“That is why the SPA and Police Scotland have initiated a strategic programme of work aimed at building a flexible and sustainable police service. That will deliver a clear long-term vision, strategy and organisational blueprint for policing now and over the next 10-years.”

“Change will not happen overnight and that is why the historically high levels of police officers we have now will be maintained, until that informed and evidenced direction for the future is in place.”

“However, our objective is that as we move through the lifetime of this Parliament we will deliver a transition to a Police Scotland that has the capacity and capability to deliver a quality service to meet those changing needs and do so in a sustainable way. Sustainable for policing, but sustainable also for the wider public services.”

A Scottish Government spokesperson said: “Scotland’s police officers and staff continue to deliver an excellent service, supported by the 1,000 extra officers we have delivered compared to 2007. This compares with a near 13% fall in police officer numbers in England and Wales over the same period.”

“Crime is at a 41 year low and the 2014/15 Scottish Crime and Justice Survey shows that confidence in the police is high and that in every police division, the majority of survey respondents said that the police were doing a good or excellent job in their local area.”

“We are committed to protecting the police revenue budget in real terms, delivering an additional £100m of investment by the end of this Parliament, in addition to £55 million of reform funding in 2016-17.”

“Clearly, it is for SPA and Police Scotland to determine the best possible use of the budget according to national and local priorities. All areas of Scotland now have more consistent access to a range of national and regional resources as a result of the creation of Police Scotland.”

Scottish Labour’s Justice spokesperson Claire Baker MSP said: “From the closures of local front desks, to the absence of ‘bobbies on the beat’, communities across Scotland are seeing first-hand the impact of the SNPs cuts to Police Scotland .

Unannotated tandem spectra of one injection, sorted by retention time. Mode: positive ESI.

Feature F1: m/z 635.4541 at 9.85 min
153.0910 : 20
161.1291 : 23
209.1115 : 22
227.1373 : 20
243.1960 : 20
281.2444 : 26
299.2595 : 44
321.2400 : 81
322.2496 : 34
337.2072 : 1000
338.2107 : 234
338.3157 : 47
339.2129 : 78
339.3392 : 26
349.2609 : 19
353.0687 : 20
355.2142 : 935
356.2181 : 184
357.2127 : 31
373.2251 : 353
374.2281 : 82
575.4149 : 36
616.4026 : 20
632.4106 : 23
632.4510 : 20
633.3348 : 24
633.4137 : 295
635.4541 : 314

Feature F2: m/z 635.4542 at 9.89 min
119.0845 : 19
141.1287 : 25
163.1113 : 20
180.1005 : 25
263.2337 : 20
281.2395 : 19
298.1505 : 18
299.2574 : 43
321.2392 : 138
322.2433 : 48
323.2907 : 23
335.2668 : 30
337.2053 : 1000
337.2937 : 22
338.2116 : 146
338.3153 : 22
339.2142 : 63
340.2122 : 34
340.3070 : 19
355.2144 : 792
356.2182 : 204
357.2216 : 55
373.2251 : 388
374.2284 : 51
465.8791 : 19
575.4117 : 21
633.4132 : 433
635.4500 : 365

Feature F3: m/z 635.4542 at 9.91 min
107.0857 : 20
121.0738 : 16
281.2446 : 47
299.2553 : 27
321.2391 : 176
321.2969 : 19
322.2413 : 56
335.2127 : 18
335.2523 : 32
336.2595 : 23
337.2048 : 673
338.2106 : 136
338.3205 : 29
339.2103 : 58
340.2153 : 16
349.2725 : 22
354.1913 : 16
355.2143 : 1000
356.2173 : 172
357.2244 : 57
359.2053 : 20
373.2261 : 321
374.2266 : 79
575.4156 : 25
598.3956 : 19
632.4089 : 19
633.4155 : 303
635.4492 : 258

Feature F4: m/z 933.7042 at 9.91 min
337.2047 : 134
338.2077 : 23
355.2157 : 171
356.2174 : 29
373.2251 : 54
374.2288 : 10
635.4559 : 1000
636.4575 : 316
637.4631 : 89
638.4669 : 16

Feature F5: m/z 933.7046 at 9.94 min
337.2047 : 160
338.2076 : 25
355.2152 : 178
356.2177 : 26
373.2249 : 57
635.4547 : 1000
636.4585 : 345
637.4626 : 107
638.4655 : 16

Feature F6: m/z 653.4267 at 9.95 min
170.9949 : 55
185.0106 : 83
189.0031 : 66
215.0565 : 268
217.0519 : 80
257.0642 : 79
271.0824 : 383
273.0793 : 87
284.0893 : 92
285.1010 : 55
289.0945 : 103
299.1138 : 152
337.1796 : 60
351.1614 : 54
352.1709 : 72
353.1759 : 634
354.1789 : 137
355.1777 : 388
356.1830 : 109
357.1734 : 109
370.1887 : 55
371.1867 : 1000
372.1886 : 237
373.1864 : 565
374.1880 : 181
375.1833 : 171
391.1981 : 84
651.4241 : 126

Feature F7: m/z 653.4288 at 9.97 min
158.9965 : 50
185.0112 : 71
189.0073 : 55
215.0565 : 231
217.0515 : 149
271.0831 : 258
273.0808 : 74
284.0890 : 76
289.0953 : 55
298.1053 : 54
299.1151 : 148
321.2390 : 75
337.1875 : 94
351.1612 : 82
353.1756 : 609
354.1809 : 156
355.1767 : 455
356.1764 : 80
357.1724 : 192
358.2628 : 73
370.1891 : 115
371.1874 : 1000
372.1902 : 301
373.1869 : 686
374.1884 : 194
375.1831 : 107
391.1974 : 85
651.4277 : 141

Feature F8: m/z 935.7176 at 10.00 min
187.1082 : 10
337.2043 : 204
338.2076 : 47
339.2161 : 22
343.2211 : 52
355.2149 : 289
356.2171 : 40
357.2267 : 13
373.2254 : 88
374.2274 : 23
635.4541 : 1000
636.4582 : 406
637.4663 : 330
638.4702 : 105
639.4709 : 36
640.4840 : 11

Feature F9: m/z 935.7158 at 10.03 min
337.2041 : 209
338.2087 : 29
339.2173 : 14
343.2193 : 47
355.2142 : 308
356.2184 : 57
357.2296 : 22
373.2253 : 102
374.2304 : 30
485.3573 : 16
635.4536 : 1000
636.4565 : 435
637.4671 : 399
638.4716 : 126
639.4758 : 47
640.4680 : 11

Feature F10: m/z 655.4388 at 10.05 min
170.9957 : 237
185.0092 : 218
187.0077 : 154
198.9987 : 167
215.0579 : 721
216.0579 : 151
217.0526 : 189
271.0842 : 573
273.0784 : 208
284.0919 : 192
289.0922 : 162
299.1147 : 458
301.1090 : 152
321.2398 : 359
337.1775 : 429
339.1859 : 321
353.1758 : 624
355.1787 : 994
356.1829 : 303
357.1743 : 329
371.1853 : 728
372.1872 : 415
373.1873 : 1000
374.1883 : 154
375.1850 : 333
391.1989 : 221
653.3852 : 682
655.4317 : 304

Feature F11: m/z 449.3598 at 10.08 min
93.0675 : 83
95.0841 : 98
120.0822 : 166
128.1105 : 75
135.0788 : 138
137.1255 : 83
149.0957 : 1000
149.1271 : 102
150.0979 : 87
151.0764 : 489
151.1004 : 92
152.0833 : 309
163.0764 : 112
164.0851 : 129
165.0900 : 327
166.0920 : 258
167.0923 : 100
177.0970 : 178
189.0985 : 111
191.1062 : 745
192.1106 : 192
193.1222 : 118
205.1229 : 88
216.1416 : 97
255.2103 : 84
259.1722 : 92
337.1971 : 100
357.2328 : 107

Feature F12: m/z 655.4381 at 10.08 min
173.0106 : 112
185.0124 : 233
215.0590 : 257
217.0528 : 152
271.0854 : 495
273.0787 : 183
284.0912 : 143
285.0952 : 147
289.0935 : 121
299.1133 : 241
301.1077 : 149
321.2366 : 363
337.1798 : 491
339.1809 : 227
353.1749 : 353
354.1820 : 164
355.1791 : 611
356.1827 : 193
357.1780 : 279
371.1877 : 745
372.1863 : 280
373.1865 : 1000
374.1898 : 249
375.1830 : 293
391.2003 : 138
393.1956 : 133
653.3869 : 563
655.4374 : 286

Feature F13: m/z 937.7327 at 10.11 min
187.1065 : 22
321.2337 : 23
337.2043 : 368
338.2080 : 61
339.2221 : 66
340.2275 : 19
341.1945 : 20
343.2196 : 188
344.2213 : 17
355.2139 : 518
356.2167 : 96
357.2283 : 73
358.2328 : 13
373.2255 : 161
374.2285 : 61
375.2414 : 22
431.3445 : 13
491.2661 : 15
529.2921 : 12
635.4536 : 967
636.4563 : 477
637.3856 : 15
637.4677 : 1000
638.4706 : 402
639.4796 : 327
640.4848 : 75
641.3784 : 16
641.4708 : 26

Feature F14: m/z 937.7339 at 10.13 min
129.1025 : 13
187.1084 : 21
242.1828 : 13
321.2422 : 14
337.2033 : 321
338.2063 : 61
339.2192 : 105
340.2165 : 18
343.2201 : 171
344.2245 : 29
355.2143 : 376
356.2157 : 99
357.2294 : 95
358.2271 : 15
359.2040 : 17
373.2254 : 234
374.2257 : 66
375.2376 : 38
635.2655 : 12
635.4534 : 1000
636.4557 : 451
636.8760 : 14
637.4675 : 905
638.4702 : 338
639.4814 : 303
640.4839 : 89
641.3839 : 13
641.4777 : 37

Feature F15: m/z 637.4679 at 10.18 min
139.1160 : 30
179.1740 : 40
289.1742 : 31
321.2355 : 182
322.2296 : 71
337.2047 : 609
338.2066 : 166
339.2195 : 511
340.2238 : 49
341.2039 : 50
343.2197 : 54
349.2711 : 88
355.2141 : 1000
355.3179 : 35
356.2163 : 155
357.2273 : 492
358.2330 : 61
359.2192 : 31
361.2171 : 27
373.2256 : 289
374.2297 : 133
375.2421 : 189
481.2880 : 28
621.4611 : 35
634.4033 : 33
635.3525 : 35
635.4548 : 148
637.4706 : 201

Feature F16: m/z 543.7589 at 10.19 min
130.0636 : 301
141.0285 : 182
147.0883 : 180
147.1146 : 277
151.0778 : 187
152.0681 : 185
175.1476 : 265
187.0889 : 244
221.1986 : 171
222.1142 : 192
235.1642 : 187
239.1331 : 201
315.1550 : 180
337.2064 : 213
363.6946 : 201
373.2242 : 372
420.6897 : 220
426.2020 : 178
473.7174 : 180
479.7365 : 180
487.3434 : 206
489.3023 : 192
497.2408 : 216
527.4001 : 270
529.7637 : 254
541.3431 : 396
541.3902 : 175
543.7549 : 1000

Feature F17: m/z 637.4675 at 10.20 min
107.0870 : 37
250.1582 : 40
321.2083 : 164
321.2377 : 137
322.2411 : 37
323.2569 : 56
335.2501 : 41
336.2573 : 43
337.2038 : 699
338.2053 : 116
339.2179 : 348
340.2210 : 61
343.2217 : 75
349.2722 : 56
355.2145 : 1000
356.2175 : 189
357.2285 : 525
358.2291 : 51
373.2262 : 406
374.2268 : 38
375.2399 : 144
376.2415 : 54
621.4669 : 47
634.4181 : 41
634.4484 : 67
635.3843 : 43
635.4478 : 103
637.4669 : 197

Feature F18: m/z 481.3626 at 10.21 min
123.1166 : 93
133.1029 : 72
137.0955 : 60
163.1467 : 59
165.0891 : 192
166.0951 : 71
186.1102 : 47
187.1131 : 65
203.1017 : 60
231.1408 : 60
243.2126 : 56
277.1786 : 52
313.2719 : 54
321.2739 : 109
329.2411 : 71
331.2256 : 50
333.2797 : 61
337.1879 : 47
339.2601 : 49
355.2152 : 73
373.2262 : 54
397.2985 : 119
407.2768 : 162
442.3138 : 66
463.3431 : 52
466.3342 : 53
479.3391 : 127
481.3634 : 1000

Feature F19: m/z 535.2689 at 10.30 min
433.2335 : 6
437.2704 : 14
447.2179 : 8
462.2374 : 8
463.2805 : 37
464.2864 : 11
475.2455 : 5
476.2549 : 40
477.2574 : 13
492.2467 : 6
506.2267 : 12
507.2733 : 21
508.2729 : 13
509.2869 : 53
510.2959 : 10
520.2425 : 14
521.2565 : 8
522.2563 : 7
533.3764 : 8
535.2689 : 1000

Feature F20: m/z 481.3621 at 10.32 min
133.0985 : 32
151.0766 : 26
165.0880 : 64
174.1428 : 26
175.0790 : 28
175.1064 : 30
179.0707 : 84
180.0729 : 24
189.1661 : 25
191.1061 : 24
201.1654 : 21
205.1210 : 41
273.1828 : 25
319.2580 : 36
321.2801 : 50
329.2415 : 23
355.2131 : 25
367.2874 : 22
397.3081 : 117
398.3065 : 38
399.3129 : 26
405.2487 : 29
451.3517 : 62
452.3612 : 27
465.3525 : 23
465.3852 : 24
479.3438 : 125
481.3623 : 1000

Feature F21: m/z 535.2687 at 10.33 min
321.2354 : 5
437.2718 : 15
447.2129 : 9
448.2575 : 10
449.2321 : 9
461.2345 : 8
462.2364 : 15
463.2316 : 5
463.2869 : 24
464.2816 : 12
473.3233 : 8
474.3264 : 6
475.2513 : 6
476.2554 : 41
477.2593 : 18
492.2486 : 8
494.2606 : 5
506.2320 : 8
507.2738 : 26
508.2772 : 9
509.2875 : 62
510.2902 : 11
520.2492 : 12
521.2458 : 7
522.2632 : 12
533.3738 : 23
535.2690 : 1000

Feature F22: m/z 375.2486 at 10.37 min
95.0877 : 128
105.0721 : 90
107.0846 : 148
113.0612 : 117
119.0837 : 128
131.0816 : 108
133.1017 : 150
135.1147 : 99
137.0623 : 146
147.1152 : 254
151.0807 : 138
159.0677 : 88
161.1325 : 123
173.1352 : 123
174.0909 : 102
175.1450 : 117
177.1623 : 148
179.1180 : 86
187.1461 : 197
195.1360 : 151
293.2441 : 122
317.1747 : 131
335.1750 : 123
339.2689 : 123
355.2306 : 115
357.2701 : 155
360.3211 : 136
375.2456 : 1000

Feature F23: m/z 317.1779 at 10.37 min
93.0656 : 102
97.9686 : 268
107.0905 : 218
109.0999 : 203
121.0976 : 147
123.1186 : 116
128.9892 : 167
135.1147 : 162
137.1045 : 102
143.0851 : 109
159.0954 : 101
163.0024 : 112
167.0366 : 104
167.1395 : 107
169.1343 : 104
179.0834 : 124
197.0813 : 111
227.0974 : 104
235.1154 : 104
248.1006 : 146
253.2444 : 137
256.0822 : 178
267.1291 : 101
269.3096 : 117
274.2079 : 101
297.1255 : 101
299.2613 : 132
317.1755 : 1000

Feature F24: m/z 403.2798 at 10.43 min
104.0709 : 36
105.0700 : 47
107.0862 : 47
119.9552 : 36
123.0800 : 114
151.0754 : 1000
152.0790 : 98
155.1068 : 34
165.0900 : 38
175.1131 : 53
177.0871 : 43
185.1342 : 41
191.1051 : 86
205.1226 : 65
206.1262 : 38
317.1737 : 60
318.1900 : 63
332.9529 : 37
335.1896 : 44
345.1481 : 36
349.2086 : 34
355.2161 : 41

“Rather than having a balanced national police force we are beginning to see a picture of an asymmetrical Police Scotland, with certain parts of the country being hit harder than others. For people living in the east and rural Scotland these reports will paint a worrying picture.”

“Questions must be asked of how often Police Scotland regional divisions have fallen below operational base level. We must ensure that Police Scotland’s resources are being directed to the right areas and that no part of Scotland is left feeling short changed.”

Deputy Chief Constable Iain Livingstone said: “We carefully manage our resources at local, regional and national level to deal with the priorities of our communities, emerging threats and risks, major events and public demand. Overall, officer numbers have remained constant, and information is regularly published detailing the resources we have available throughout the country.”

“Since the start of Police Scotland, officers and staff have consistently delivered excellent policing at a number of major events and responded to major incidents and investigations. Police Scotland has more capacity and capability to deal with major incidents than any single previous legacy force.”

“The structures brought into place in 2013 delivered equity of access to specialist services in support of local policing across Scotland.”

“Individual Divisional Commanders are responsible to their communities and as such are empowered to deploy resources according to the needs of their communities.”

“Local policing is at the core of Police Scotland, and this is supported by a range of specialist services which have a footprint throughout the country.”

“We will engage with staff associations, including the Scottish Police Federation and unions to deliver high quality policing within our budget.”

An abridged version of this story was published by The Sunday Times on 21st August 2016.